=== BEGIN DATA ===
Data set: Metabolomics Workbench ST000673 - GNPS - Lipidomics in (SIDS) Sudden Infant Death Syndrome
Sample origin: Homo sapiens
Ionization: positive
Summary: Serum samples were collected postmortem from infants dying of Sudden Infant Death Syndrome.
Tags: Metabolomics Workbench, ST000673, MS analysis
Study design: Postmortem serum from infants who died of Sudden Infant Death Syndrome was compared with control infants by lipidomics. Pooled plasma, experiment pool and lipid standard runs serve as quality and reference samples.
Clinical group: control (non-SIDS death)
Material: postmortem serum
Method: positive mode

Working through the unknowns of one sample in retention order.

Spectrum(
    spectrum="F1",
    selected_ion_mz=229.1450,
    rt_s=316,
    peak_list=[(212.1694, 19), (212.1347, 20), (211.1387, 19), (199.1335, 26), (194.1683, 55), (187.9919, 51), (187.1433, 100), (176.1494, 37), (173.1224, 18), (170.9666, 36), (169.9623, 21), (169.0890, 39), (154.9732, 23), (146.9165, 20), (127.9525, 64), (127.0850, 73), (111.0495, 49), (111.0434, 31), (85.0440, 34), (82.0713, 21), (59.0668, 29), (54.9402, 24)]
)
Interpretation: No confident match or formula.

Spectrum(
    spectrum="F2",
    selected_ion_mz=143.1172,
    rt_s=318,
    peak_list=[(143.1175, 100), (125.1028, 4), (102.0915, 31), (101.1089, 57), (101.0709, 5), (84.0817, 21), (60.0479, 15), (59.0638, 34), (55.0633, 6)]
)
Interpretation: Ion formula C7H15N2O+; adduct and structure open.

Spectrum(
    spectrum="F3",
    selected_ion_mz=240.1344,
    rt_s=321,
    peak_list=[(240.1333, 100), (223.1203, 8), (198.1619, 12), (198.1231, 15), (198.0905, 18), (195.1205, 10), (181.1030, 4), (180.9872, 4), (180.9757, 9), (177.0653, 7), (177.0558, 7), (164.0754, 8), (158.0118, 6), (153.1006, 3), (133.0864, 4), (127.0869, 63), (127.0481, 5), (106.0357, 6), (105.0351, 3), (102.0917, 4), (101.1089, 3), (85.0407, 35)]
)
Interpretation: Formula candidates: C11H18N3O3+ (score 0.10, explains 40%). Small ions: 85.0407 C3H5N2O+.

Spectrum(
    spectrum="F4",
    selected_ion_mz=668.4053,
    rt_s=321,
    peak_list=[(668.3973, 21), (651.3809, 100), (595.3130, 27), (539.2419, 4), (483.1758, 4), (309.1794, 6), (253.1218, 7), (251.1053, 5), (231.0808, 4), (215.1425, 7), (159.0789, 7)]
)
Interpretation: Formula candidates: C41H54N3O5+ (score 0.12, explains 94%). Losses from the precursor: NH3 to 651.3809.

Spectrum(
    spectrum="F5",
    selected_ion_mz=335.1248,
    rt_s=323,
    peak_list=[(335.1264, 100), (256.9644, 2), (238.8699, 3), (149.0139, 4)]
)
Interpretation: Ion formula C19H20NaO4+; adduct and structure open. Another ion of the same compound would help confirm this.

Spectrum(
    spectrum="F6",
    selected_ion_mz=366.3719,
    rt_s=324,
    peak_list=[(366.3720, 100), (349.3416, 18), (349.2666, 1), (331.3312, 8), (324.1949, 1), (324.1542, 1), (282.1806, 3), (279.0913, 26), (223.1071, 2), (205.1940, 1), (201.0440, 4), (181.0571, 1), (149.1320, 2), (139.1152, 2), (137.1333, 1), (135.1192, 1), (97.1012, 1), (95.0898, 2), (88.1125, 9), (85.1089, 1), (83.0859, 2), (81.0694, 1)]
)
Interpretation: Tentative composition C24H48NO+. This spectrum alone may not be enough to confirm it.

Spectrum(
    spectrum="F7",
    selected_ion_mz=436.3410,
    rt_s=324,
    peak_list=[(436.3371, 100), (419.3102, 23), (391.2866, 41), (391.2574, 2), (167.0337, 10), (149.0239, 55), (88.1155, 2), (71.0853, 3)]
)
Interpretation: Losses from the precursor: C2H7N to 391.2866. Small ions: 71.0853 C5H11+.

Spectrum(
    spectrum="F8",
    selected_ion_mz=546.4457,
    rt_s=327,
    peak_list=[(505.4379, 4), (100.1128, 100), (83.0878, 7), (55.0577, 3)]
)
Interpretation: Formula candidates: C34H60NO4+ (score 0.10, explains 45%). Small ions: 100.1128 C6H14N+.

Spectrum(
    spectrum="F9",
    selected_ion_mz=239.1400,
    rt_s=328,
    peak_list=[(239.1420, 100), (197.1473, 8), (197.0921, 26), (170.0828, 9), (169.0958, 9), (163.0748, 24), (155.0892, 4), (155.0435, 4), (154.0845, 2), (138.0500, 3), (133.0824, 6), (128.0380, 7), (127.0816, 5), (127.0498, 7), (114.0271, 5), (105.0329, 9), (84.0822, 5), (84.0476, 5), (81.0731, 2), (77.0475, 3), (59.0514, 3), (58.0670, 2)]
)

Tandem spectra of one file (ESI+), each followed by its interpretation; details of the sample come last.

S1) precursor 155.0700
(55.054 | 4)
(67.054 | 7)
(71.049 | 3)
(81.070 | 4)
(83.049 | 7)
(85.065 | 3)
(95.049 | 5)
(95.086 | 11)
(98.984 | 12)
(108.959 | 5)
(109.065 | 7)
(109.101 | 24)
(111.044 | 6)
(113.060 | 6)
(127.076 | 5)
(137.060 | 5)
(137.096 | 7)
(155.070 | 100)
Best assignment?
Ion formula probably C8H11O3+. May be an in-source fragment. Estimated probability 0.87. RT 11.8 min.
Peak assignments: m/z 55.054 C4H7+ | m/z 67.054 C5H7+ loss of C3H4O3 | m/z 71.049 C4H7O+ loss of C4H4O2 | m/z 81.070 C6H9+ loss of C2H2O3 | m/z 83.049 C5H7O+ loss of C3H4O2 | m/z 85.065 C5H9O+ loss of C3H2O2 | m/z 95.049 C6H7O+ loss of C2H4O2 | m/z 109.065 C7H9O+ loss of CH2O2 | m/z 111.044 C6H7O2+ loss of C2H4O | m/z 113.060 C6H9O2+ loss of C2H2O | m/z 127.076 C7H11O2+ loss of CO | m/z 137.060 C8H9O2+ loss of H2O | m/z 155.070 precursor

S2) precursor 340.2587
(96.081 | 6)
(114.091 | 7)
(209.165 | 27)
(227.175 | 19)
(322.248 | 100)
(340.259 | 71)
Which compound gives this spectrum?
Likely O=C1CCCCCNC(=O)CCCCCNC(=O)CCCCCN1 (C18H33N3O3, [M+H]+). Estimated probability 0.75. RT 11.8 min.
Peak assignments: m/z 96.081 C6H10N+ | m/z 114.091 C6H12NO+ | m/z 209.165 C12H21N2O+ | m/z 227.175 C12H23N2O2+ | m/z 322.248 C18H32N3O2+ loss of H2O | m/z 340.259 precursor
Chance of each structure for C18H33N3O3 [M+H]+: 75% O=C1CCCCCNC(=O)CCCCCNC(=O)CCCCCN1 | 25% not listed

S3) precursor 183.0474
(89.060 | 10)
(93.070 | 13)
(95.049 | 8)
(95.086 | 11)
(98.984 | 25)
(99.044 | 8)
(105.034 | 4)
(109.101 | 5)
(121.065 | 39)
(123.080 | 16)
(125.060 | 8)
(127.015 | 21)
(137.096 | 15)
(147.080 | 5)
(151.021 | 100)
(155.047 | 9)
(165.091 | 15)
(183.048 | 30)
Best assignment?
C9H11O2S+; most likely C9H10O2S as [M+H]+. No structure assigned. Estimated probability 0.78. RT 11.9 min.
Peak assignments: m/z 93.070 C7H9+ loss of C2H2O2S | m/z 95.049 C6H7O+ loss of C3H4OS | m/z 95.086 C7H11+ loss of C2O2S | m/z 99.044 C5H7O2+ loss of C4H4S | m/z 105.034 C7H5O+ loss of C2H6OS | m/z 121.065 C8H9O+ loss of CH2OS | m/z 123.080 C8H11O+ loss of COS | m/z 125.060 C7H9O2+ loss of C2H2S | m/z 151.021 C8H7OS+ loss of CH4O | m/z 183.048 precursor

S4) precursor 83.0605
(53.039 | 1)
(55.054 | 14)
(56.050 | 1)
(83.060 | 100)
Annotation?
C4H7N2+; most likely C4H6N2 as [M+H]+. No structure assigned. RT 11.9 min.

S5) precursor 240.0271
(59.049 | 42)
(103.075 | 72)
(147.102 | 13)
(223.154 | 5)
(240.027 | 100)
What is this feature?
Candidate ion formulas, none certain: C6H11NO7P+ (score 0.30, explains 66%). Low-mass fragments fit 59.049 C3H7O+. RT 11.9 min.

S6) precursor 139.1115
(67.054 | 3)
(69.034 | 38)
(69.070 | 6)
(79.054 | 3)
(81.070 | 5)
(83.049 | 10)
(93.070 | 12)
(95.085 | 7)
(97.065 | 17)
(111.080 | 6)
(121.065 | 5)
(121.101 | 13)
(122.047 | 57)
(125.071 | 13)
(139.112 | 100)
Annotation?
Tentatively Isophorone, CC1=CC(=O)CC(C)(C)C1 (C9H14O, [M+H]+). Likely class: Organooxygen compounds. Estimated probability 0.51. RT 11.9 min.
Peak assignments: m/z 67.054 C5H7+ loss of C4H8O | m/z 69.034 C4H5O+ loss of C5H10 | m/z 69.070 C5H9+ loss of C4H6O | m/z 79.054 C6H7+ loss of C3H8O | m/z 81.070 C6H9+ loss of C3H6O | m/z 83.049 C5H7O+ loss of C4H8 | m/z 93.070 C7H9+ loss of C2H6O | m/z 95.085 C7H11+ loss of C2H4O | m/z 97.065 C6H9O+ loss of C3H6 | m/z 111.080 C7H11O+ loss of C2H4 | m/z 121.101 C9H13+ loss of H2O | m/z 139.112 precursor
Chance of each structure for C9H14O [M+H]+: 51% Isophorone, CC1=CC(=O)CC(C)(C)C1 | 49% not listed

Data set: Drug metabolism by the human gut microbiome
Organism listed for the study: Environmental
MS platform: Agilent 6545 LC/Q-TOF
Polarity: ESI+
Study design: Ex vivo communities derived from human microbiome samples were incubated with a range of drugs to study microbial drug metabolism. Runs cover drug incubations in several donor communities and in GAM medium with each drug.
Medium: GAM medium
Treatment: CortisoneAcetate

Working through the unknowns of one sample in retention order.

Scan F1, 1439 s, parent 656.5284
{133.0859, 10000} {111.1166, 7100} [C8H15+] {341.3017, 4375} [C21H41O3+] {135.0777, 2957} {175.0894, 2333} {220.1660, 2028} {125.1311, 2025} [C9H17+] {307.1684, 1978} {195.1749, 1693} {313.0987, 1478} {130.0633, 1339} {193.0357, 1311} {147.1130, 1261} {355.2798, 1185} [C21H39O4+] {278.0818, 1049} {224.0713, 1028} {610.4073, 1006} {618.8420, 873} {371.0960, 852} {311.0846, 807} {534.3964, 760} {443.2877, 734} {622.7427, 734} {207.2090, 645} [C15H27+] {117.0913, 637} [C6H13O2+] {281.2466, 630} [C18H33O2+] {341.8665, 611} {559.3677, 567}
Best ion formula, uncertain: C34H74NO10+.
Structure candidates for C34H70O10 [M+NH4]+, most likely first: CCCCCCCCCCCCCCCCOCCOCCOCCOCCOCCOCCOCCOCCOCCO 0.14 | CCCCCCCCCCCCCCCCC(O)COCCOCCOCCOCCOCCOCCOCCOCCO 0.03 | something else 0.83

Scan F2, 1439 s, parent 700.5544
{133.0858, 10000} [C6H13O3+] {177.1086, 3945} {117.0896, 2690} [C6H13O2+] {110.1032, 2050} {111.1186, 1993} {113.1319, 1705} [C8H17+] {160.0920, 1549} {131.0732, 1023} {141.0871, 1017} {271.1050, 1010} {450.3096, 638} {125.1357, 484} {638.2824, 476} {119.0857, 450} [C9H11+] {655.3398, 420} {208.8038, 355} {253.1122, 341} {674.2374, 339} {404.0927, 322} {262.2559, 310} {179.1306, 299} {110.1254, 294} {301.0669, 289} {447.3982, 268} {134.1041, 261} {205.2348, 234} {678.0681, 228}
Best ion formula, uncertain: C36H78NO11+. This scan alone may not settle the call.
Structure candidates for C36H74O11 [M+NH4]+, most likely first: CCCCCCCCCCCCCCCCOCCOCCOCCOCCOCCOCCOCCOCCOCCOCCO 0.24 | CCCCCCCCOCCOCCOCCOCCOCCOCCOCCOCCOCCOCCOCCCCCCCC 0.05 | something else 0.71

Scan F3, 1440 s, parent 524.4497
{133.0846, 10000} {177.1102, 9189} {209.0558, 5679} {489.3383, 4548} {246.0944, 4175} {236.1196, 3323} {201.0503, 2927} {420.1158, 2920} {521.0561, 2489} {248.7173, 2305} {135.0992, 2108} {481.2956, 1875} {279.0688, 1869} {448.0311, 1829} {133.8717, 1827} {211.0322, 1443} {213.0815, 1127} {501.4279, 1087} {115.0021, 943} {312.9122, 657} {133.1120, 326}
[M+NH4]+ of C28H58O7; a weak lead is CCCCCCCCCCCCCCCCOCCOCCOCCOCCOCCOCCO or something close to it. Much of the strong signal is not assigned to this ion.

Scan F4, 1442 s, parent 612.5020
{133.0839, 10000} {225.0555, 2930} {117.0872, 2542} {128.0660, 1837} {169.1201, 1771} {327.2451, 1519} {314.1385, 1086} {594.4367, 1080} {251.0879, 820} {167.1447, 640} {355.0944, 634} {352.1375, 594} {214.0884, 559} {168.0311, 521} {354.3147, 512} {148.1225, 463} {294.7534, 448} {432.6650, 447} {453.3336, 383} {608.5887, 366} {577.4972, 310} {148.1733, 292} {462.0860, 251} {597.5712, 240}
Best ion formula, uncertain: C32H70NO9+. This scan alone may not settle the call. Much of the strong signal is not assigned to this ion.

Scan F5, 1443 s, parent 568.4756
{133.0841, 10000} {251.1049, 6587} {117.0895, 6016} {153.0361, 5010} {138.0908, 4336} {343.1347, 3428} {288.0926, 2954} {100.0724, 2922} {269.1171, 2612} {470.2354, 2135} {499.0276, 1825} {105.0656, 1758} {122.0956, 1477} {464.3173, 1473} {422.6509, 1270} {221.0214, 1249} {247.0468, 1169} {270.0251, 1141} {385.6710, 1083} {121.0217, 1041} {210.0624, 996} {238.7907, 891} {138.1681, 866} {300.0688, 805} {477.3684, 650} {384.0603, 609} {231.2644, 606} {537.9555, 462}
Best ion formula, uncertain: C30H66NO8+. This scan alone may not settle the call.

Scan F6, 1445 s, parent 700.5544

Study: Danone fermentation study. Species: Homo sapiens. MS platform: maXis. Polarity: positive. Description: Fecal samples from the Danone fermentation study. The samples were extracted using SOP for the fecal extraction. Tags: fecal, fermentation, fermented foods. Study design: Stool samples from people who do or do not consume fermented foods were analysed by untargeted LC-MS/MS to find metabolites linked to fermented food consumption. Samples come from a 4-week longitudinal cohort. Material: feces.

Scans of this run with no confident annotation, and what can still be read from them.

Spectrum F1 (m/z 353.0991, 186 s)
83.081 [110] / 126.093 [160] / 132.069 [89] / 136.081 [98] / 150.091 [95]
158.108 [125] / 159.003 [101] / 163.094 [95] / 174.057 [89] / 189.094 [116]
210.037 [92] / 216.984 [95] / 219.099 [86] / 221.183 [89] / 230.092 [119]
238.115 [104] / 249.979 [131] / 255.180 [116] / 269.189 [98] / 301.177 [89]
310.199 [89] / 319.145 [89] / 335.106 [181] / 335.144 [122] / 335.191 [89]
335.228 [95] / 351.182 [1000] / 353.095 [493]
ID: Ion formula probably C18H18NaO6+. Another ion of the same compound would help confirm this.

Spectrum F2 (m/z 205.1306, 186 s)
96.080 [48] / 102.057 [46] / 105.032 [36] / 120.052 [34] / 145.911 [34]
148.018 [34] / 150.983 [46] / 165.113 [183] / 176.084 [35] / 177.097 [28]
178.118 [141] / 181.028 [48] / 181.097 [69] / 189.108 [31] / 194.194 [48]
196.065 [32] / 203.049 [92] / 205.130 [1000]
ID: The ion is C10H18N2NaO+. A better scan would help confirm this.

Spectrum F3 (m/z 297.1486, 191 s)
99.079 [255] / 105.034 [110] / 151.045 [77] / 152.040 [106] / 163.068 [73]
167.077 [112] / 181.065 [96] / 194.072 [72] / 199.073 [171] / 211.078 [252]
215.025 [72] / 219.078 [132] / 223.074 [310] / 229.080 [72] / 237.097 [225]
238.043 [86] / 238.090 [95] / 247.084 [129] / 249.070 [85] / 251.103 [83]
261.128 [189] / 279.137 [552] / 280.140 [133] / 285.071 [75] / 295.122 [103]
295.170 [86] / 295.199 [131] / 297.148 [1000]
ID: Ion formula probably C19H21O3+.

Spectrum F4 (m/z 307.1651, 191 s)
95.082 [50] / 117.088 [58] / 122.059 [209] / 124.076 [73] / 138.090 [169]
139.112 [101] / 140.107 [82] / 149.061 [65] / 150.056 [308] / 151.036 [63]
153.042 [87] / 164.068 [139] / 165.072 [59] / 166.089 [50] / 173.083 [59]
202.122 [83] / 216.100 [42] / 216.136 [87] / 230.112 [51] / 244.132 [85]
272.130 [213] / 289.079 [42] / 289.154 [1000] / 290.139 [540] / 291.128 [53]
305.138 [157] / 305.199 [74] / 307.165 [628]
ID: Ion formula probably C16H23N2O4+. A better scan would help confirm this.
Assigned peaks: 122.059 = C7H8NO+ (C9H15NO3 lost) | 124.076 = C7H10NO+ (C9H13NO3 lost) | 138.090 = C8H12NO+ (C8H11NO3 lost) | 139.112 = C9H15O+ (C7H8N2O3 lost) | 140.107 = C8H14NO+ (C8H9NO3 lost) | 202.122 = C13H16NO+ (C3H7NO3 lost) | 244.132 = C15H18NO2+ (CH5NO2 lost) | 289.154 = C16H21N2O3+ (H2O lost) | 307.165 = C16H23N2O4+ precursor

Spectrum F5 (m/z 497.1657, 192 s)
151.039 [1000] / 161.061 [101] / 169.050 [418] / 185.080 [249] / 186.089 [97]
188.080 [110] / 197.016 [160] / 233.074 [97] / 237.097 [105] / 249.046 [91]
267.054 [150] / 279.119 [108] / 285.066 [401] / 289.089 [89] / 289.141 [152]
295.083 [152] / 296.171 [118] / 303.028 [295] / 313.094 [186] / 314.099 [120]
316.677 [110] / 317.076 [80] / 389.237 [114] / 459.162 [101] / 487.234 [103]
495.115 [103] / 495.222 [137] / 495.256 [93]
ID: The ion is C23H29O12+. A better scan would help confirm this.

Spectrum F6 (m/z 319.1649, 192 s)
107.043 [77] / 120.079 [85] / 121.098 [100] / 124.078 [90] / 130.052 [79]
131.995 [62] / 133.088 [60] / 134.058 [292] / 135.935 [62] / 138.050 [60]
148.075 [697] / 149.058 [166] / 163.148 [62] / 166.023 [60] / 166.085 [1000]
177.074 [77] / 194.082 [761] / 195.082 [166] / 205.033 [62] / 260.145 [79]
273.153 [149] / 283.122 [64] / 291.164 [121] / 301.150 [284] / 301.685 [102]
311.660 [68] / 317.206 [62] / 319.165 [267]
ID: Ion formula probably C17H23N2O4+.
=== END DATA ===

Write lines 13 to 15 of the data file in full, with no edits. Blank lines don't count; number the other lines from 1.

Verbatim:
    selected_ion_mz=229.1450,
    rt_s=316,
    peak_list=[(212.1694, 19), (212.1347, 20), (211.1387, 19), (199.1335, 26), (194.1683, 55), (187.9919, 51), (187.1433, 100), (176.1494, 37), (173.1224, 18), (170.9666, 36), (169.9623, 21), (169.0890, 39), (154.9732, 23), (146.9165, 20), (127.9525, 64), (127.0850, 73), (111.0495, 49), (111.0434, 31), (85.0440, 34), (82.0713, 21), (59.0668, 29), (54.9402, 24)]